You know by now that data privacy compliance is something that you need to prepare for sooner rather than later, between privacy legislation and the effects of new platform data restrictions on performance measurement.
But measurement is not the only piece of the privacy puzzle you need to consider. One major part of the current digital marketing toolkit that will be affected is identity, which allows marketers to target the right audiences, create new audiences like lookalikes, and apply personalization.
Identity is a critical input for most paid media campaigns, and digital marketers traditionally use personally identifiable information (PII) and other signals derived from a mix of first-party data, platform tools, third-party cookies, and more to find those audiences and serve them the right ads.
So what exactly do you need to know?
What is identity resolution?
Identity resolution is how marketers bring all of the different identifiers, attributes, and signals accrued across channels and devices into a single customer profile. It provides a comprehensive, omnichannel view of a customer—and that makes it extremely valuable to brands looking to create addressable audiences, make their marketing campaigns more effective, and provide a seamless experience to customers.
But legislation like GDPR and CPPA, the major platform trend toward siloing data in walled gardens, and the loss of the third-party cookie have all impacted identity resolution in significant ways.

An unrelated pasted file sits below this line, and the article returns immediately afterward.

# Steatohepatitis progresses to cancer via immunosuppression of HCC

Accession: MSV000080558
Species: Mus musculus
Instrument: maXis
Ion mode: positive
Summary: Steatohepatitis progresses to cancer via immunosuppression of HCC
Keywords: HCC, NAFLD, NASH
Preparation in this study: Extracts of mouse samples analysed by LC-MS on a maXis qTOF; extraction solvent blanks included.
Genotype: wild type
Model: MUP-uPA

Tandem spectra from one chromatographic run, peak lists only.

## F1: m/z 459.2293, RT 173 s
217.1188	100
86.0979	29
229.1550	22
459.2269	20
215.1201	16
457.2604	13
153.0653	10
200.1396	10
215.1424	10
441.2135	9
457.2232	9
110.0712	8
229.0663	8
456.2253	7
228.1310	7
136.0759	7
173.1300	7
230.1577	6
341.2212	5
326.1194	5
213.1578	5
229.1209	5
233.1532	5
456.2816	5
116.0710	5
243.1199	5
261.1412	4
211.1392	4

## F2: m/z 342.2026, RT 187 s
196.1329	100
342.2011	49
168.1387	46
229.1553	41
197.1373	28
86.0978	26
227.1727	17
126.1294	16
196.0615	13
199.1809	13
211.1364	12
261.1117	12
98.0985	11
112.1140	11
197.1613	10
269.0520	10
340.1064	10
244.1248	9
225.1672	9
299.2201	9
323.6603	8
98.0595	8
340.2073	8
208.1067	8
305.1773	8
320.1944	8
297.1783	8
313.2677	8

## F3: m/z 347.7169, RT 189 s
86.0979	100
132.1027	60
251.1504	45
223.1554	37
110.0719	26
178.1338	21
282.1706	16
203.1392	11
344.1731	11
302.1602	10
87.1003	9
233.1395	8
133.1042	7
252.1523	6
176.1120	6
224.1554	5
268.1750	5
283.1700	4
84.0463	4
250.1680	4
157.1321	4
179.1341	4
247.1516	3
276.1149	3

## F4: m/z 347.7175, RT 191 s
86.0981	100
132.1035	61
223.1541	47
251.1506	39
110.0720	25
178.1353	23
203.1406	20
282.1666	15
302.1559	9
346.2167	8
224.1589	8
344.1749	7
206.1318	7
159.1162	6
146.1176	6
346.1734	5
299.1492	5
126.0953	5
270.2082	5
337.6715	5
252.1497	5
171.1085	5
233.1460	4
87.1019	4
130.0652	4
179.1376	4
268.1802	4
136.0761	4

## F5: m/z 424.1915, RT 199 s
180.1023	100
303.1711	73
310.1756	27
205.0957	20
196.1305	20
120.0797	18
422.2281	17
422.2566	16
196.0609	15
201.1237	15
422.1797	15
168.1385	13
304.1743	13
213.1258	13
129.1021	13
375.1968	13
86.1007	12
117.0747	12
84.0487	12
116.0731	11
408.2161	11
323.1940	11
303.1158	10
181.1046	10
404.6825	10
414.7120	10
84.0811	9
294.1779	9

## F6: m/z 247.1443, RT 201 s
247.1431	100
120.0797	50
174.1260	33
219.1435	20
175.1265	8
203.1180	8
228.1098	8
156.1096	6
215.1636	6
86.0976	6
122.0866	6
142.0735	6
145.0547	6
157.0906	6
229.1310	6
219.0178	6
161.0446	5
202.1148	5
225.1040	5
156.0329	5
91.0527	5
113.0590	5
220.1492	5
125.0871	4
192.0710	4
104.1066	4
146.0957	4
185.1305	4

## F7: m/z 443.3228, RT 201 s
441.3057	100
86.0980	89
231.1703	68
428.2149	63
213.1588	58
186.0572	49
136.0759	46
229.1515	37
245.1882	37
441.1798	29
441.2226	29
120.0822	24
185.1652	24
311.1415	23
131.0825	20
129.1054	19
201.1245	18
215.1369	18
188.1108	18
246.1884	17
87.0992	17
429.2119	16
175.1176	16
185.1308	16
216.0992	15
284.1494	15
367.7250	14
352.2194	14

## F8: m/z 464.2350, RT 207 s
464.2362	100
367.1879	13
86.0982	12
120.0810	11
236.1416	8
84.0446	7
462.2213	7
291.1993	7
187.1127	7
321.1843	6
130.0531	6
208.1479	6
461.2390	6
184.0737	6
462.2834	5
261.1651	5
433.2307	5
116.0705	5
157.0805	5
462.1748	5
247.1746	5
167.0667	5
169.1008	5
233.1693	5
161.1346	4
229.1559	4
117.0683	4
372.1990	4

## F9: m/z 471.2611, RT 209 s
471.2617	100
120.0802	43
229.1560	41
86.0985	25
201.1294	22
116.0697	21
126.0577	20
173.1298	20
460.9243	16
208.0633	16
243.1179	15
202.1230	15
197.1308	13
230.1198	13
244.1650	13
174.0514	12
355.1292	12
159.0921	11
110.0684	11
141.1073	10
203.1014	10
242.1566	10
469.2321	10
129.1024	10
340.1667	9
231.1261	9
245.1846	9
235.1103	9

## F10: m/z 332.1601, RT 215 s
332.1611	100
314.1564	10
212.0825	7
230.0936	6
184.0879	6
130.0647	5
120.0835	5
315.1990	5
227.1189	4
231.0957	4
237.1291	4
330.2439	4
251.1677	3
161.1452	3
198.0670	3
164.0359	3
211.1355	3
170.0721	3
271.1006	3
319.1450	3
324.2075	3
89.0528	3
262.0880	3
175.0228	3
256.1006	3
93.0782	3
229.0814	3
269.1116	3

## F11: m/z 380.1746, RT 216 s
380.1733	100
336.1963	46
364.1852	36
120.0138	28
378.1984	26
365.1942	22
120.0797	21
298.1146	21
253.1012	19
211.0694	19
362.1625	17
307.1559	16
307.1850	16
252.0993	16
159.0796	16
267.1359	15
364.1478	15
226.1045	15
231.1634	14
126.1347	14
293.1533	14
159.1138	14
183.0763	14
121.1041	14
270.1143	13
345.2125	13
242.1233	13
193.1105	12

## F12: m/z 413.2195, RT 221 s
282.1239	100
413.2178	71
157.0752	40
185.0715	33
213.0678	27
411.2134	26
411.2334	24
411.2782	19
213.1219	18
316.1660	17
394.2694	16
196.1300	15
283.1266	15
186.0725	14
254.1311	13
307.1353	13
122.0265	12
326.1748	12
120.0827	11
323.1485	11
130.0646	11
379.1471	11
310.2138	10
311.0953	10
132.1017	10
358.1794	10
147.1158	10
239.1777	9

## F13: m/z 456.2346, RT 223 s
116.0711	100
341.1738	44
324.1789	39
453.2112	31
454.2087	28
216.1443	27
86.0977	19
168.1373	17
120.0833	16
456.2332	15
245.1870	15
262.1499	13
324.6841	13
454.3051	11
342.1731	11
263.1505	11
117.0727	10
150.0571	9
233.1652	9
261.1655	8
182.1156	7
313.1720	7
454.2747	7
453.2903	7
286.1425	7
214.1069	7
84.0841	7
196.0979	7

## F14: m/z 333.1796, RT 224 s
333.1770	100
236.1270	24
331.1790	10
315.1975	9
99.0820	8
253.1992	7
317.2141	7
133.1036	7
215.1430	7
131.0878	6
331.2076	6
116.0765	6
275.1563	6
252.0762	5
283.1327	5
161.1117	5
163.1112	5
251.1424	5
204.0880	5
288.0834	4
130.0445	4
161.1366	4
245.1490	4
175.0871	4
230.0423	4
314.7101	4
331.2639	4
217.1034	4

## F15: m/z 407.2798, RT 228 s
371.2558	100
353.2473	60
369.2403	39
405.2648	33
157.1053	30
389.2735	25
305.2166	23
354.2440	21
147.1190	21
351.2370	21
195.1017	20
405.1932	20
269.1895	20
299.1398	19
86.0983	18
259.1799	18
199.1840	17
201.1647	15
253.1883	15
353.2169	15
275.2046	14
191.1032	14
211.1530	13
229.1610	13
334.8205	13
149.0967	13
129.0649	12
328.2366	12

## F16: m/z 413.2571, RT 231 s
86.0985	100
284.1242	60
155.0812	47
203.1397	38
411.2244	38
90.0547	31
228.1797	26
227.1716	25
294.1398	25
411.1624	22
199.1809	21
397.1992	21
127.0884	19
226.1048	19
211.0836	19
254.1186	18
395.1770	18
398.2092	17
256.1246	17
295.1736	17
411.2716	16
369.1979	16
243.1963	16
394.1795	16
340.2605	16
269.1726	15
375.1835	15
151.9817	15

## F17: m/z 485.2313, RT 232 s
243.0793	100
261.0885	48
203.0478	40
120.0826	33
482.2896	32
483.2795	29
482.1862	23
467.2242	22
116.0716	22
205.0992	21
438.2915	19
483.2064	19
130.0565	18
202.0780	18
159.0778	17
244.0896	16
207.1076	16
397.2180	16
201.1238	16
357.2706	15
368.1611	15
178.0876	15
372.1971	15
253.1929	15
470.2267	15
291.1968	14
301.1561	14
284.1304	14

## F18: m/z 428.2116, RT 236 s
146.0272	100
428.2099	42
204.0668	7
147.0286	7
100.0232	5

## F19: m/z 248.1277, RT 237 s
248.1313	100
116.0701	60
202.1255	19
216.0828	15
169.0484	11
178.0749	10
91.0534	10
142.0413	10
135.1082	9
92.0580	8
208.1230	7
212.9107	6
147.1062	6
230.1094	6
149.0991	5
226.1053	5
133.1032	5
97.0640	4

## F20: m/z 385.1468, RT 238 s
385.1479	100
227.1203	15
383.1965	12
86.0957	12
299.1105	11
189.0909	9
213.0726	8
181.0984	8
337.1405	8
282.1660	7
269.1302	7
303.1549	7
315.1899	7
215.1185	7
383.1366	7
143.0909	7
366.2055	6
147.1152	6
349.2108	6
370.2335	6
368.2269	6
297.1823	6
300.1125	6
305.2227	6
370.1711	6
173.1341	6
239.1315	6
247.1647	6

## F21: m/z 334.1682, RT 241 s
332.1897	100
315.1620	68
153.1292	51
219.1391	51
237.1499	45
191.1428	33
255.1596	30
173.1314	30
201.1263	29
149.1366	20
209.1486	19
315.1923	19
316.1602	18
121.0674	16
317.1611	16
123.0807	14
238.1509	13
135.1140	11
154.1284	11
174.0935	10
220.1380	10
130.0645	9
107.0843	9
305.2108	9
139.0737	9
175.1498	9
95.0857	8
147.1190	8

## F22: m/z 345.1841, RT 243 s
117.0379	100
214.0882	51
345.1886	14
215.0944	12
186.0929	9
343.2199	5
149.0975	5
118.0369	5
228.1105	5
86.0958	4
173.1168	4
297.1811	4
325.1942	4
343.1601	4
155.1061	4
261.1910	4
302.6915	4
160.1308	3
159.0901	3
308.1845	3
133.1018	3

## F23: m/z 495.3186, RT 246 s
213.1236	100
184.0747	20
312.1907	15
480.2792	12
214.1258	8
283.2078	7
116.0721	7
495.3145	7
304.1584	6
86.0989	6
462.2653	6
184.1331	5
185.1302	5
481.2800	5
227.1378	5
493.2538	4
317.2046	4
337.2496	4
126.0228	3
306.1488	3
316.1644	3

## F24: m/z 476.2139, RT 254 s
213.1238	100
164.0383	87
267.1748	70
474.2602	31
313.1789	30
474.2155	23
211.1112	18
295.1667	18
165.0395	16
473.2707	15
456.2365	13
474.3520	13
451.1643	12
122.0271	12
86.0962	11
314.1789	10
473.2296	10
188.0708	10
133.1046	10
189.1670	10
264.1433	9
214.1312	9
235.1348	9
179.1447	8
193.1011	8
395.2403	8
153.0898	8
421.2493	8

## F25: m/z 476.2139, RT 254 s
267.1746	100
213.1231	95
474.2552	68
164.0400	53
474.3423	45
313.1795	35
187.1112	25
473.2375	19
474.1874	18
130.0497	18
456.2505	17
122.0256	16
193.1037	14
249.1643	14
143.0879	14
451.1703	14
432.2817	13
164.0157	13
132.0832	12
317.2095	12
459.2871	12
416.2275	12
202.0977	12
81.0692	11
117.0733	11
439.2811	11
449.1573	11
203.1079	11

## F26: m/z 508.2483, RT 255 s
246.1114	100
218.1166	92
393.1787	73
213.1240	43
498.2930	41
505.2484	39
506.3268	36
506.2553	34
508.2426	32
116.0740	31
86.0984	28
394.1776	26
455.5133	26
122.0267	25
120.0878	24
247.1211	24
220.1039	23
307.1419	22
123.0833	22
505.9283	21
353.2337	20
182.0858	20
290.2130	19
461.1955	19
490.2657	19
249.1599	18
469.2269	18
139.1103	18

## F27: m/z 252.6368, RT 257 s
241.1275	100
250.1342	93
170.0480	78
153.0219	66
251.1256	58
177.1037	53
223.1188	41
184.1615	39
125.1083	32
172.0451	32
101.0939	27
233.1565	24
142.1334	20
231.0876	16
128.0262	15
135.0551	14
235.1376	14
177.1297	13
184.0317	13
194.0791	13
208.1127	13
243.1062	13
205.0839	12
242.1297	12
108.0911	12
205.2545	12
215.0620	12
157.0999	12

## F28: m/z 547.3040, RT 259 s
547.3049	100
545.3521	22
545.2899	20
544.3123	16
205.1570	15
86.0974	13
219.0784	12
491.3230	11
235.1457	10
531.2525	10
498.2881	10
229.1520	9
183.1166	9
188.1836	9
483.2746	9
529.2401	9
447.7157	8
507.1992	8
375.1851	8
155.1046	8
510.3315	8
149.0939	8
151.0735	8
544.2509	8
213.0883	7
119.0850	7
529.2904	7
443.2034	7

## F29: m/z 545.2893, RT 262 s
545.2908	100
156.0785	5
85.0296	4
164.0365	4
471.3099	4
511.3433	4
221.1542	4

There has been an explosion of identity solutions and new technologies looking to provide an answer to the open question of how identity resolution can work in a privacy-first world.
According to eMarketer, 60% of marketers in the US think multiple identity solutions working together will be necessary to replace the third-party cookie. Major players like The Trade Desk and Google have been working on solutions that are both privacy-compliant and give marketers what they need to effectively target audiences and serve relevant ads.
Unified ID 2.0 is being positioned as a top contender for a cookieless identity solution, but questions remain
Unified ID 2.0 comes from The Trade Desk and offers some of the same capabilities of the third-party cookie, including cross-site tracking and attribution, with tougher controls. The Trade Desk has assembled a diverse collection of industry partners, including high-profile publishers, supply-side platforms, and data providers, which has helped UID 2.0 gain traction as a potential solution to the marketing world’s cookie problem.
The goal? Advertisers can target individual users with relevant ads, but users get more control over their data and privacy. UID 2.0 uses hashed and encrypted email addresses across sites that are part of that broad partner network so a user’s relevant targeting data persists across the web.
But there are challenges. While the solution offers a high degree of accuracy, there’s a concern that any ID-based solution is vulnerable to misuse and will end up running into the same privacy issues as the third-party cookie. The long shadow of legislation hangs over Unified 2.0 because it uses email addresses, which are strictly considered PII under the California Consumer Privacy Act (CCPA), as well as all major digital data legislation around the world.
On the utility side, it’s an open question whether the network will be able to get enough users to opt into the network to make it work. The publisher partnerships The Trade Desk has brokered help assuage some of those concerns, but advertisers want to see scale before they’re willing to invest.